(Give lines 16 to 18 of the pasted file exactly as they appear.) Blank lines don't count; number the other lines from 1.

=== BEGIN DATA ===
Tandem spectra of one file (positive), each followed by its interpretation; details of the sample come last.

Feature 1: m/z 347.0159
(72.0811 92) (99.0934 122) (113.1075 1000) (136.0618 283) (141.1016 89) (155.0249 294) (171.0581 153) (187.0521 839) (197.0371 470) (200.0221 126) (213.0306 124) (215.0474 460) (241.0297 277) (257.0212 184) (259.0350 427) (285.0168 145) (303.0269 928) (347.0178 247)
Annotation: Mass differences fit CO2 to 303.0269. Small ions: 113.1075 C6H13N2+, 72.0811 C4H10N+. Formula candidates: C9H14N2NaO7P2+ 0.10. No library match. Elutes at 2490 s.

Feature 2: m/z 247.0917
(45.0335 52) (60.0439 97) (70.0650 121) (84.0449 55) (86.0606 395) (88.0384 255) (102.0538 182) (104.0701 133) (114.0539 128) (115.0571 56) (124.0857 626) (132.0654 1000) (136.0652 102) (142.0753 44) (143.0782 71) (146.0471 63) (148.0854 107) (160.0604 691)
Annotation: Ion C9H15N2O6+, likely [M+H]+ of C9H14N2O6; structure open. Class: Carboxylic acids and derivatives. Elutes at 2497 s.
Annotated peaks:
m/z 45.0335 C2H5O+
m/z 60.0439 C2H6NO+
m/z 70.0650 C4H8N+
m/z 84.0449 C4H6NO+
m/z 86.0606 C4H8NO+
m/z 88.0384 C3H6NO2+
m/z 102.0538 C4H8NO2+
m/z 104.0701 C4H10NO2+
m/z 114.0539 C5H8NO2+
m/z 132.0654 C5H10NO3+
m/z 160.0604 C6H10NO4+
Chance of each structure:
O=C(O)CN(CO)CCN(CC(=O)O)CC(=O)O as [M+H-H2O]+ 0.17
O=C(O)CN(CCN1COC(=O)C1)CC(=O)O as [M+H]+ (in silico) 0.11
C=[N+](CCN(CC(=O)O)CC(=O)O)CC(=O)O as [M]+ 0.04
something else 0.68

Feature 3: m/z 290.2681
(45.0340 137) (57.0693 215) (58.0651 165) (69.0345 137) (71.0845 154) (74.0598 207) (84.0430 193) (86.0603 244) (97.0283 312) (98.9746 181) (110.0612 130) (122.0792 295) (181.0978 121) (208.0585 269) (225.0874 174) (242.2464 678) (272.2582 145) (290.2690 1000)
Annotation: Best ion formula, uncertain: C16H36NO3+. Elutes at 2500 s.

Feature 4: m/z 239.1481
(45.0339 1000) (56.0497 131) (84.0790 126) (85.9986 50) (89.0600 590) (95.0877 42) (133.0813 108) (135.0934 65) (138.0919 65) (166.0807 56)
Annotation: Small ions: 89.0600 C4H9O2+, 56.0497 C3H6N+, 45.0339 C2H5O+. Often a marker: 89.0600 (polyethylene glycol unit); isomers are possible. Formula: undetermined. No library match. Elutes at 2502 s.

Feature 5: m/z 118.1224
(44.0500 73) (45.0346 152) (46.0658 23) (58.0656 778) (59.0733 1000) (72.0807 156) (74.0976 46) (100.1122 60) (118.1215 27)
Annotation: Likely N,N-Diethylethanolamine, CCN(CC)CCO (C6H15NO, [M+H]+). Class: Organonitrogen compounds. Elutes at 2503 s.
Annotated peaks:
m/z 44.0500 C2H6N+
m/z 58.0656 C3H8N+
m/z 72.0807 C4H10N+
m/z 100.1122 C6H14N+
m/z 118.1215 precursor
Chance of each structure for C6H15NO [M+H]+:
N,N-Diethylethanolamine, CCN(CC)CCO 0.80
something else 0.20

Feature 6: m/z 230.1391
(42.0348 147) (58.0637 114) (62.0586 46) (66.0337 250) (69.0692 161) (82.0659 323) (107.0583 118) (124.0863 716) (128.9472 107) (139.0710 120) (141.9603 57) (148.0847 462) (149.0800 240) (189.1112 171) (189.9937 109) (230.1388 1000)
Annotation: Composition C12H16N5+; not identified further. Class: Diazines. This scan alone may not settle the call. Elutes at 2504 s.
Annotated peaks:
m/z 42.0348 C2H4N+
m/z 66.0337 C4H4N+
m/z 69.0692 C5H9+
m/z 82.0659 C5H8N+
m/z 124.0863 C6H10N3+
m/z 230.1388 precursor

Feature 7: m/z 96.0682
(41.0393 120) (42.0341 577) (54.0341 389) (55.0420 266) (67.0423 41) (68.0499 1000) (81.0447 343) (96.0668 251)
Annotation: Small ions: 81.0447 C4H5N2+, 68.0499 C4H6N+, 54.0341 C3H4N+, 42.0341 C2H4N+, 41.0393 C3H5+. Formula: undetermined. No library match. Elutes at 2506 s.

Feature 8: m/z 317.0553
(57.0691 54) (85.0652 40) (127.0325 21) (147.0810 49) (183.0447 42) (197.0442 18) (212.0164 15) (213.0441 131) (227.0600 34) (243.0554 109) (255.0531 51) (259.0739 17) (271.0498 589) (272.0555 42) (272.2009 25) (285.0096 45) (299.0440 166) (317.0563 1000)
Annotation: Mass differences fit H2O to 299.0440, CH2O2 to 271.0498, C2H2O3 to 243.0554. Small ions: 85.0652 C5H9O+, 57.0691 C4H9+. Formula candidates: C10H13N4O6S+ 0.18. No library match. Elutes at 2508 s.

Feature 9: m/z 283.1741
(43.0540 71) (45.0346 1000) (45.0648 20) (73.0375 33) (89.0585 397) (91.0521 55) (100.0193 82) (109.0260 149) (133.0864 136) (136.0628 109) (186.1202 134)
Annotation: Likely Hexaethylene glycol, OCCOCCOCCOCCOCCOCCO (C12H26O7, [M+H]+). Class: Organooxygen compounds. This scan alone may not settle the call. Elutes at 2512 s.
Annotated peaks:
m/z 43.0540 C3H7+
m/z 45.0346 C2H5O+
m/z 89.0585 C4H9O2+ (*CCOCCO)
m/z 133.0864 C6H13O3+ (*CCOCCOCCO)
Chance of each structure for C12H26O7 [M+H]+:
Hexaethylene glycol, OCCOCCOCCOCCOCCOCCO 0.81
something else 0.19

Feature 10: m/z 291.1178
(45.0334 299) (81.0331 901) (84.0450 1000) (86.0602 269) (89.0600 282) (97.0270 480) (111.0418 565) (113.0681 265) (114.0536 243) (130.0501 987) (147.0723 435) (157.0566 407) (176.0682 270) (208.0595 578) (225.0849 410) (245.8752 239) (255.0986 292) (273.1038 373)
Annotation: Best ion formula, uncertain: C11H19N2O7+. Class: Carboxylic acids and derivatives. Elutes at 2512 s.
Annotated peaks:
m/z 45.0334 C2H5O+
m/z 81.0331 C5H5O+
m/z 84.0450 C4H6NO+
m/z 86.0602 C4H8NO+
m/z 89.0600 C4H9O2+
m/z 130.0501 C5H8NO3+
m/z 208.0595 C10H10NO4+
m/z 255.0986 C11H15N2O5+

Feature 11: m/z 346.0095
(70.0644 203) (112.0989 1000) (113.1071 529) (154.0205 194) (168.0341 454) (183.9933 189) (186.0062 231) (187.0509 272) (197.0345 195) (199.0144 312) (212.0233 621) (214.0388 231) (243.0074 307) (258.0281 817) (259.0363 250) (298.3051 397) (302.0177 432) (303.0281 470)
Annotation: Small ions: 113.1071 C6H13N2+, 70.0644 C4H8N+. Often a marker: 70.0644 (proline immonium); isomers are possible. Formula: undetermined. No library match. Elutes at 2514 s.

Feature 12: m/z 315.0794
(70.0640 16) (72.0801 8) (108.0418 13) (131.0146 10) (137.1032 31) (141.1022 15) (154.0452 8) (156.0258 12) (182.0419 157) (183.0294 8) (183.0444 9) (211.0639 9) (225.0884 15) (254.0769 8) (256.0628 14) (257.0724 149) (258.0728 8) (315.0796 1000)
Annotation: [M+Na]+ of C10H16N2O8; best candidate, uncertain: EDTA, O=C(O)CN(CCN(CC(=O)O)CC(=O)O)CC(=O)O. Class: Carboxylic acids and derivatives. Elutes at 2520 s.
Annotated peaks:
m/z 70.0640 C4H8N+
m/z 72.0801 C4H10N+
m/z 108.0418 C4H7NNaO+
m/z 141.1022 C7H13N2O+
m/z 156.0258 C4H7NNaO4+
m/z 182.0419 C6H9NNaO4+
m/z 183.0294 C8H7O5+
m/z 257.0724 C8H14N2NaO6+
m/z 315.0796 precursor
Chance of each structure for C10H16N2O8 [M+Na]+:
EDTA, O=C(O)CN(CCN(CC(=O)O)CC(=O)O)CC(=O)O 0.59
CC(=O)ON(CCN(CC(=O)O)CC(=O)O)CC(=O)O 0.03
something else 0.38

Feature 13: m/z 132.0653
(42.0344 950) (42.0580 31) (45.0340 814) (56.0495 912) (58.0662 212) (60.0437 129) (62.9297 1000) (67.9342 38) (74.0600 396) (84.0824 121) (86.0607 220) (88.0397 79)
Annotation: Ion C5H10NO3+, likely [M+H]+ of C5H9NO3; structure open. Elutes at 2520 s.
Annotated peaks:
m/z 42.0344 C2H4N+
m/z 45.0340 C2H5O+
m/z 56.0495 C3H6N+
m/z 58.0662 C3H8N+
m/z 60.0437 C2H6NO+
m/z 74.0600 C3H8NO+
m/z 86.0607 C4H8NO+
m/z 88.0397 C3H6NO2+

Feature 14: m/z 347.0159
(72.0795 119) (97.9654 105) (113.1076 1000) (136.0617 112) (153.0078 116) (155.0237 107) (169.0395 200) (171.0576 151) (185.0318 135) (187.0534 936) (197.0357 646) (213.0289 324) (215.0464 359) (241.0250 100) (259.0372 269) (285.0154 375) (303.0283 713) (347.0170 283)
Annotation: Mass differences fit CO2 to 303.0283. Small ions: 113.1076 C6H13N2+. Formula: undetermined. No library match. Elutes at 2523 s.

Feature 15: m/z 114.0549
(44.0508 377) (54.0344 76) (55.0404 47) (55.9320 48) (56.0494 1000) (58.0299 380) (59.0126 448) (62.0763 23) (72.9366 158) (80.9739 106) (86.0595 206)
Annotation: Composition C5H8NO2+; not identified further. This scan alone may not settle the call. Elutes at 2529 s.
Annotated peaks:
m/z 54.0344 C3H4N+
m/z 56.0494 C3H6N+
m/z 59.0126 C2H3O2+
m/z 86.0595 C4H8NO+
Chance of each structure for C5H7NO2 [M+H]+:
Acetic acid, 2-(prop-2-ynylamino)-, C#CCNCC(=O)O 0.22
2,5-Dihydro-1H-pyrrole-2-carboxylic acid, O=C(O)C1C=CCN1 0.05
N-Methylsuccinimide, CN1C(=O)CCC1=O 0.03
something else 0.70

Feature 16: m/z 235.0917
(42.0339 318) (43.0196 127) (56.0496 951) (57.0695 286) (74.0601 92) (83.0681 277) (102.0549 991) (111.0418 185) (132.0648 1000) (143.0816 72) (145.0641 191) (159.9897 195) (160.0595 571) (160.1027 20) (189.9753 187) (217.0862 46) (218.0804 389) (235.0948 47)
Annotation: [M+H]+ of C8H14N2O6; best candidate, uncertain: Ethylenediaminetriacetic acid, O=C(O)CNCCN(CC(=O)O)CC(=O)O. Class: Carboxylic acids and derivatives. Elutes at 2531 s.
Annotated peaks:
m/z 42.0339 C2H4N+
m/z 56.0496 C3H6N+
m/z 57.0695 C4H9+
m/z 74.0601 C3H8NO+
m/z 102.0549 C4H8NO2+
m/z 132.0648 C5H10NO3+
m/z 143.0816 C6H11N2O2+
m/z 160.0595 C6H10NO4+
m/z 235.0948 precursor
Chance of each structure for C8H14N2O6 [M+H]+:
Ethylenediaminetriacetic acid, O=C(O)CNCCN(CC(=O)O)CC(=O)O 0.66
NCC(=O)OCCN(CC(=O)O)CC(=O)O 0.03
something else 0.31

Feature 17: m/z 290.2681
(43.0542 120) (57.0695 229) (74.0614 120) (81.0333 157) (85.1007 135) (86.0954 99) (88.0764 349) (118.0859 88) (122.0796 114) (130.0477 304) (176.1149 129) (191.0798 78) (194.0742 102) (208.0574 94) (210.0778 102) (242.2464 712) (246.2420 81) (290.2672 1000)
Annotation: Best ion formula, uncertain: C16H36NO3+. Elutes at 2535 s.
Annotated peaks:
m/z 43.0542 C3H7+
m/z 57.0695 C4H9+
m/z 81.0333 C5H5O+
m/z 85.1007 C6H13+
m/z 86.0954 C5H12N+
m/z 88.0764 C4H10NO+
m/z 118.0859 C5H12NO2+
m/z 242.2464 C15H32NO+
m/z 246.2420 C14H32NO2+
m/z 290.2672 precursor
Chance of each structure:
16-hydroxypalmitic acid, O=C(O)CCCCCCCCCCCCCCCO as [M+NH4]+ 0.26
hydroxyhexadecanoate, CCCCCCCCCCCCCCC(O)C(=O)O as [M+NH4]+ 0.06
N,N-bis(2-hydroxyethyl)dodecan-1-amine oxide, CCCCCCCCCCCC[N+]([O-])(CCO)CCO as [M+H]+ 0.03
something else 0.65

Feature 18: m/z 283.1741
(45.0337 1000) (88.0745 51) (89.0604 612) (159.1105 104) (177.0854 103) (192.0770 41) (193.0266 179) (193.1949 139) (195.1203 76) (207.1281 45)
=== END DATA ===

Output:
m/z 104.0701 C4H10NO2+
m/z 114.0539 C5H8NO2+
m/z 132.0654 C5H10NO3+